Reddit is home of many different subreddits, some of which you can fall into for hours before realizing it. Among those in the category is Fan Theories, where you can pore over theories concerning music, television, and movies for what feels like days.
Some of the theories are so well explained and supported that they can change the way you watch a movie. They can add depth and enjoyment to a movie you disliked and make your favorites blow your mind over again. Here are 10 that I think lend more to the movies than they may have originally intended, or otherwise deserved.
1. The Hobbit trilogy was over the top and bloated because Bilbo Baggins is telling the story.
Context: While it’s hard to pinpoint exactly what aspects might have made the Hobbit films disappointing, most critics cite the obvious fact that turning one book into three movies forces filler and pointless exaggeration of small details to fill up the spotlight. The Battle of the Five Armies was nothing more than a 2 hour CGI-fest in which over half the characters had no significance to the audience.
Theory: What Bilbo actually experienced during his adventure with the Dwarves was probably far less significant and monumental than the movies make it out to be, because the movies show how Bilbo retells his adventures, not how he actually lived them.
After seeing nearly all his belongings sold after returning home in the last movie, Bilbo probably felt disappointed that his life now meant nothing more to the residents of the Shire than it did when he left. To justify his long absence and appear more amazing to his fellow Hobbits, he sought to make the recording of his trip as fantastic as he could, turning each small detail into ordeals far larger and drawn out than they actually were, thus events which only filled a small book turned into three separate movies.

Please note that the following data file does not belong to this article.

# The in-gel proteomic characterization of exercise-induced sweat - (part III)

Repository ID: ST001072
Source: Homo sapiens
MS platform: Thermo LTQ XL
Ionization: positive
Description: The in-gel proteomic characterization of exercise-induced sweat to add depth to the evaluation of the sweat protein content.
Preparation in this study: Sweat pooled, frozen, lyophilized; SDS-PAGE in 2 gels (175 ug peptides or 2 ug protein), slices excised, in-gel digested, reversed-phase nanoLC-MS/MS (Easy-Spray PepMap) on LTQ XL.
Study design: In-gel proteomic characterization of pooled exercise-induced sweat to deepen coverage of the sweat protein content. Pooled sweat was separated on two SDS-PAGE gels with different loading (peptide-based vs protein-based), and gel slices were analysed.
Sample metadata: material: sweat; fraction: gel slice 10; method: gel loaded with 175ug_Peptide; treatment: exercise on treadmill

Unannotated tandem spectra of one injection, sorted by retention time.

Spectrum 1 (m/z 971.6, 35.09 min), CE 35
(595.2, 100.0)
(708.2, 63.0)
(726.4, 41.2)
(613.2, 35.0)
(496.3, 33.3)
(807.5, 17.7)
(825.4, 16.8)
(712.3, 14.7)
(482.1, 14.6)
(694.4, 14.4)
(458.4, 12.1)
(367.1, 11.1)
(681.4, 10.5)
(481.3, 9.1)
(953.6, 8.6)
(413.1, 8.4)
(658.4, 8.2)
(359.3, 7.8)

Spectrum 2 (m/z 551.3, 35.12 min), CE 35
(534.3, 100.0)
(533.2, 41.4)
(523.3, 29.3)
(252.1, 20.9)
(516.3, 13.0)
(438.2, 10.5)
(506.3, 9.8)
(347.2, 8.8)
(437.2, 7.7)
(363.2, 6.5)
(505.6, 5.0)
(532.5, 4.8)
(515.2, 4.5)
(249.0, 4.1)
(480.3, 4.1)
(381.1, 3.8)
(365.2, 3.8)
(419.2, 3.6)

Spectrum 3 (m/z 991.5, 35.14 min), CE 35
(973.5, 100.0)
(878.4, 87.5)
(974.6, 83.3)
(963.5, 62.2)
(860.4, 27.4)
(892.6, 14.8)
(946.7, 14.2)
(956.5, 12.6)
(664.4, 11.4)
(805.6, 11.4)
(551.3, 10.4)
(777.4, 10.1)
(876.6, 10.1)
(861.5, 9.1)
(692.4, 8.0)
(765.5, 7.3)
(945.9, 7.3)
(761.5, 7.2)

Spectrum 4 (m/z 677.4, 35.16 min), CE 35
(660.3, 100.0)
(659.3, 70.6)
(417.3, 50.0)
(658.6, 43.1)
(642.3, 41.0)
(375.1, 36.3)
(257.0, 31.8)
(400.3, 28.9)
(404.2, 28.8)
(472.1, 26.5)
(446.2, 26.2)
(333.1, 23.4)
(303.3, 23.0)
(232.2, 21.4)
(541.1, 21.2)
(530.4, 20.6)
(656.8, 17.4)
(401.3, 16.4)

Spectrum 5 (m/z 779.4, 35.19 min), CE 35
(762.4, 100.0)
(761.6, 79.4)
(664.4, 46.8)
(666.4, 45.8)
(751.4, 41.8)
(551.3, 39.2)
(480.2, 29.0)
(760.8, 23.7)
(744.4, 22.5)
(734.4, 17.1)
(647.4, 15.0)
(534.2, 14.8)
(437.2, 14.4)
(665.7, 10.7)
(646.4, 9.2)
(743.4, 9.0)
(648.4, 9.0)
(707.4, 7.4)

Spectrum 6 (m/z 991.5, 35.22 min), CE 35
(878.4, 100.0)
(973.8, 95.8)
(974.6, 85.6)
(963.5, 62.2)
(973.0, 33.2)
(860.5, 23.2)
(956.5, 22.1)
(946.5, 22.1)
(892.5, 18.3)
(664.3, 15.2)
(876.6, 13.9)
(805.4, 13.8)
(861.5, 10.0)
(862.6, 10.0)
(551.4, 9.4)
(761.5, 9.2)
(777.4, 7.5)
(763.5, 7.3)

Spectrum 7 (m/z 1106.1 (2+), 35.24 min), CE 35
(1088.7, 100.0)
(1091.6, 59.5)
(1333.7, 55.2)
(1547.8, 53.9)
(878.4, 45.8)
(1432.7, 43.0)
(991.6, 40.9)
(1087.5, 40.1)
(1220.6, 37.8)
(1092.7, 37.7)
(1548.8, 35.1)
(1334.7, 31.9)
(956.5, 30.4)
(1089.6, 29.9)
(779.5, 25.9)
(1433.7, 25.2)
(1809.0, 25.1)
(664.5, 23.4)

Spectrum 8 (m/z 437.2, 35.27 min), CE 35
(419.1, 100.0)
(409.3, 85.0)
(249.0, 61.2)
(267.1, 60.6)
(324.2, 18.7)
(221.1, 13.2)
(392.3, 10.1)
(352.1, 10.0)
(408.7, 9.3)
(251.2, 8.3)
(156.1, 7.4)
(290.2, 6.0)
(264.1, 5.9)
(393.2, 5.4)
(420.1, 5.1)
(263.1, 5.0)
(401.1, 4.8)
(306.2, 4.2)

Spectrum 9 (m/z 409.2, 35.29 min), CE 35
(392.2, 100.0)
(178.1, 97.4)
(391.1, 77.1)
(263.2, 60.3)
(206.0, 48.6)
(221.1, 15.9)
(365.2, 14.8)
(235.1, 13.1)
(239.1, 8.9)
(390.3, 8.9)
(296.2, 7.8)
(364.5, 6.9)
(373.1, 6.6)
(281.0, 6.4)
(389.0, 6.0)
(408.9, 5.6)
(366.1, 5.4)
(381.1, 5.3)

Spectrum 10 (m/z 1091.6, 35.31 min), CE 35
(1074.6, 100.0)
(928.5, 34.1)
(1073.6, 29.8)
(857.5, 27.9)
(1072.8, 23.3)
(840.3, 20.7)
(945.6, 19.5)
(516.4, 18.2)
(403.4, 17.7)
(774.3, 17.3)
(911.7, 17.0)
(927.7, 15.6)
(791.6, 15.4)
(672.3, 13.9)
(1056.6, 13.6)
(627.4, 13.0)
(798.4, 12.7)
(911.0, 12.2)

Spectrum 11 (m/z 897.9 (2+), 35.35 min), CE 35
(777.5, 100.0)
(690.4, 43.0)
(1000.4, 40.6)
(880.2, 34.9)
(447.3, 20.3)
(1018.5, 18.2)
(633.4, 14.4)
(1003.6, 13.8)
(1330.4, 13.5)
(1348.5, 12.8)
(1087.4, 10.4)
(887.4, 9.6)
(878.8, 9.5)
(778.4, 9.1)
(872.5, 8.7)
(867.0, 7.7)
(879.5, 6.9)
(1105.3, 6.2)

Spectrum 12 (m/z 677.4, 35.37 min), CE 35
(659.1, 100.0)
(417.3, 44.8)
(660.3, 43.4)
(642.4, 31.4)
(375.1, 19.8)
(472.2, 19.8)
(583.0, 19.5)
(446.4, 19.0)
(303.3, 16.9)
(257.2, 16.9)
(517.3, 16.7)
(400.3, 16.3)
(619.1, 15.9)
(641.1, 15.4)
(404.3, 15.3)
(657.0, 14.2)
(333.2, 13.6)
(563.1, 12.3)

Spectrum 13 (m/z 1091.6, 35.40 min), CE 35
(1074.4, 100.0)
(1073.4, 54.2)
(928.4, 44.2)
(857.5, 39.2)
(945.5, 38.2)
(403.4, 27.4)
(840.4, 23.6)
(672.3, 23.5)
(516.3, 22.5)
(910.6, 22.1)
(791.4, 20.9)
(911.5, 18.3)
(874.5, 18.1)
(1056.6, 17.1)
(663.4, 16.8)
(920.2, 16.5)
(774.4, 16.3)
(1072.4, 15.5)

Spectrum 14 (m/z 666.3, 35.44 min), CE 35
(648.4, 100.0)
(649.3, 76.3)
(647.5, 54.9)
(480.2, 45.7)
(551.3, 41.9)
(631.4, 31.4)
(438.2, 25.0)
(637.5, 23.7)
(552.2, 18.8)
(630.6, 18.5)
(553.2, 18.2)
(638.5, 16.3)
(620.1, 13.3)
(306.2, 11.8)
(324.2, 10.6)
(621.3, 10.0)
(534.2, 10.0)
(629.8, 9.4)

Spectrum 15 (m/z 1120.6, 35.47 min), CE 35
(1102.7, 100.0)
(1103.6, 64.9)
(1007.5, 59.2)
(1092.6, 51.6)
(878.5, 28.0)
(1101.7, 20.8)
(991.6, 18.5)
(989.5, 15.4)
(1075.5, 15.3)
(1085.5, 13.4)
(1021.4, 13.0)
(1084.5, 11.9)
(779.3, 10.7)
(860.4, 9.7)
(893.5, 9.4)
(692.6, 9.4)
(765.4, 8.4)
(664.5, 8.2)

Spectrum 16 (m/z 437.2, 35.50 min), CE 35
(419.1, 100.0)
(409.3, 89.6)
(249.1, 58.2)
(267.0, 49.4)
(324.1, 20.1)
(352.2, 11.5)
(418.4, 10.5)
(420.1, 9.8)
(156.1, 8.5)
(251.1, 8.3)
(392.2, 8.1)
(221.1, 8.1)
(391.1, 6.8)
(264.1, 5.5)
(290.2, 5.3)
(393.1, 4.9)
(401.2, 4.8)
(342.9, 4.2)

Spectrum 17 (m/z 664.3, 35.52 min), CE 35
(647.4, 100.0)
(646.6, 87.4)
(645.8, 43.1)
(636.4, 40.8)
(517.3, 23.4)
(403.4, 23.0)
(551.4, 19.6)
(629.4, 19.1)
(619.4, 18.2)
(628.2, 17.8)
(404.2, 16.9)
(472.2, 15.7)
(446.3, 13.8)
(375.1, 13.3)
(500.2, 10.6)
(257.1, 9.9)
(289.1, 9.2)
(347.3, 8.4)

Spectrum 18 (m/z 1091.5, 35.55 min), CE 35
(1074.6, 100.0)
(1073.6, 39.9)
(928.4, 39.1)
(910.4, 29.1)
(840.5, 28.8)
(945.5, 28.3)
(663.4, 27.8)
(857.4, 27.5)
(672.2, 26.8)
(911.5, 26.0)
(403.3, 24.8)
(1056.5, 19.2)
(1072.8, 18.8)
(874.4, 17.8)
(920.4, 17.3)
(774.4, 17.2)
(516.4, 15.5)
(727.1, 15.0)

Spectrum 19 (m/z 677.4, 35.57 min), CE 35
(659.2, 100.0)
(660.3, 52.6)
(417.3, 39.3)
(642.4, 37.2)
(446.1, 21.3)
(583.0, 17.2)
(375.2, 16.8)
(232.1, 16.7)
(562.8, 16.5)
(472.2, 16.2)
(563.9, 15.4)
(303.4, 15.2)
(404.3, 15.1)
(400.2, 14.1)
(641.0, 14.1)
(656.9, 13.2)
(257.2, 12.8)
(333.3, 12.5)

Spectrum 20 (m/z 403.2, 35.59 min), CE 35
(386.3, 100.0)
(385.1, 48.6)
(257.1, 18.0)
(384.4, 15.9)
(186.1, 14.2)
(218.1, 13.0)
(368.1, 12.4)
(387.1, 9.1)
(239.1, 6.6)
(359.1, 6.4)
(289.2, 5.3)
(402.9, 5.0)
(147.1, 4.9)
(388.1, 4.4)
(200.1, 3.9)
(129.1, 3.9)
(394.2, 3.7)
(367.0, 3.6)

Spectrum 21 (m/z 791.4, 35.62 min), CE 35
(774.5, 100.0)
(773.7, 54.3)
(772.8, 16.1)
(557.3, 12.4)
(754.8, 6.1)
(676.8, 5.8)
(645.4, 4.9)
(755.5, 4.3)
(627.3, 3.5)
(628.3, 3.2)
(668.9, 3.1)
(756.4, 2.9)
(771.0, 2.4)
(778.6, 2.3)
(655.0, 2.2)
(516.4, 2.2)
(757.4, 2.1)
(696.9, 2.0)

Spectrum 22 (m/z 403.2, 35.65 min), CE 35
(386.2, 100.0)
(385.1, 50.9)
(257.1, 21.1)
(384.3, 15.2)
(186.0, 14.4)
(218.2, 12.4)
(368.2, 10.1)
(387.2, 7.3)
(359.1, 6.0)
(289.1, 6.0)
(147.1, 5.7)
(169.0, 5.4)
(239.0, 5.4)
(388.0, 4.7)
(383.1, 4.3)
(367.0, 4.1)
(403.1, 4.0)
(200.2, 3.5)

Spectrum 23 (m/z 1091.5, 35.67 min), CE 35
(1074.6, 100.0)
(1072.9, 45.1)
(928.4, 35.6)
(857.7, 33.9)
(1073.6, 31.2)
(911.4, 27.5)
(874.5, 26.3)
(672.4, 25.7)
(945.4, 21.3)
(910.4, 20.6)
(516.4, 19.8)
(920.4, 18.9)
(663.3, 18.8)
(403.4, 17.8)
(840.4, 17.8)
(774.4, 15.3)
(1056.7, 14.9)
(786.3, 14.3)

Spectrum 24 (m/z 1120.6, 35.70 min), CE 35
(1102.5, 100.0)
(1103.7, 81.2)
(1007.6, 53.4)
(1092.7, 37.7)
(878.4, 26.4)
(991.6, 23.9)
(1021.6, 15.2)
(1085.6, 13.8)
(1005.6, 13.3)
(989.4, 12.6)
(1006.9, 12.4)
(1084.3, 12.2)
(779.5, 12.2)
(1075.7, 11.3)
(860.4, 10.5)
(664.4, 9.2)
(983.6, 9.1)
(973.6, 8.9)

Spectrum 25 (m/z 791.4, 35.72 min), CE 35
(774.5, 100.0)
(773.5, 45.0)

Tolkien fans might (i.e. probably will) disagree with me, so I present this not as a legitimate theory, but instead an internal justification of what would otherwise be disappointment in the Hobbit prequels. — Questionbdp
2. Indiana Jones was able to survive a nuclear explosion by hiding in a fridge because of his earlier adventures.
He drank from the motherfucking holy grail, you think Indys gonna die lol he trolled us the whole movie for he very well knew that he was invincible. Why else would he still get into these shenanigans at 60. — brendrey
3. Jones the cat from the Alien movies is a traitor.
Jones and the Alien were bffs and murder conspirators the whole time.
Think about it. These humans drag him out into the cold uncomfy spaceship with no sunbeams to fall asleep in, and every time somebody’s petting him it’s like they’re trying to scratch his face off. I mean, does this look like a happy cat to you?Then he meets the alien and they become best buddies. Later, he’s closed himself off in a locker just to get away from these stupid people, but they find him and scare the shit out of him cause it looks like they’re going to capture him and shock him with an oversized tazer.
So he lures one of them to the alien who kills him and Jones just fucking watches!
He fucks right off for the rest of the movie because the alien is clearly more fun then the dickhead humans. Then at the end, Ripley shoves him into this tiny little box, and runs off with him. The Alien stops her of course because she’s taking his bff and they share a nice little “Dude you okay. Fucking shit, that’s a small box. This ship is screwed so I’ll go hide in the escape pod”. I mean this aggressive ass alien doesn’t kill another species? They’re totally buds.
And then Ripley makes him watch as she shoots his best pal out into space and blows it to smithereens. In between different sessions of scratching his face off. Bitch.
4. The Mist ending isn’t what you think. (This one is for Steven and his big brain.)
One of the most memorable concluding scenes from any movie was in the mist, where the man shoots his whole family just to have the mist suddenly lift and the military save all the survivors. Damn! If only he had waited just two more minutes, he wouldn’t have had to kill his son and wife and two random old people! Right?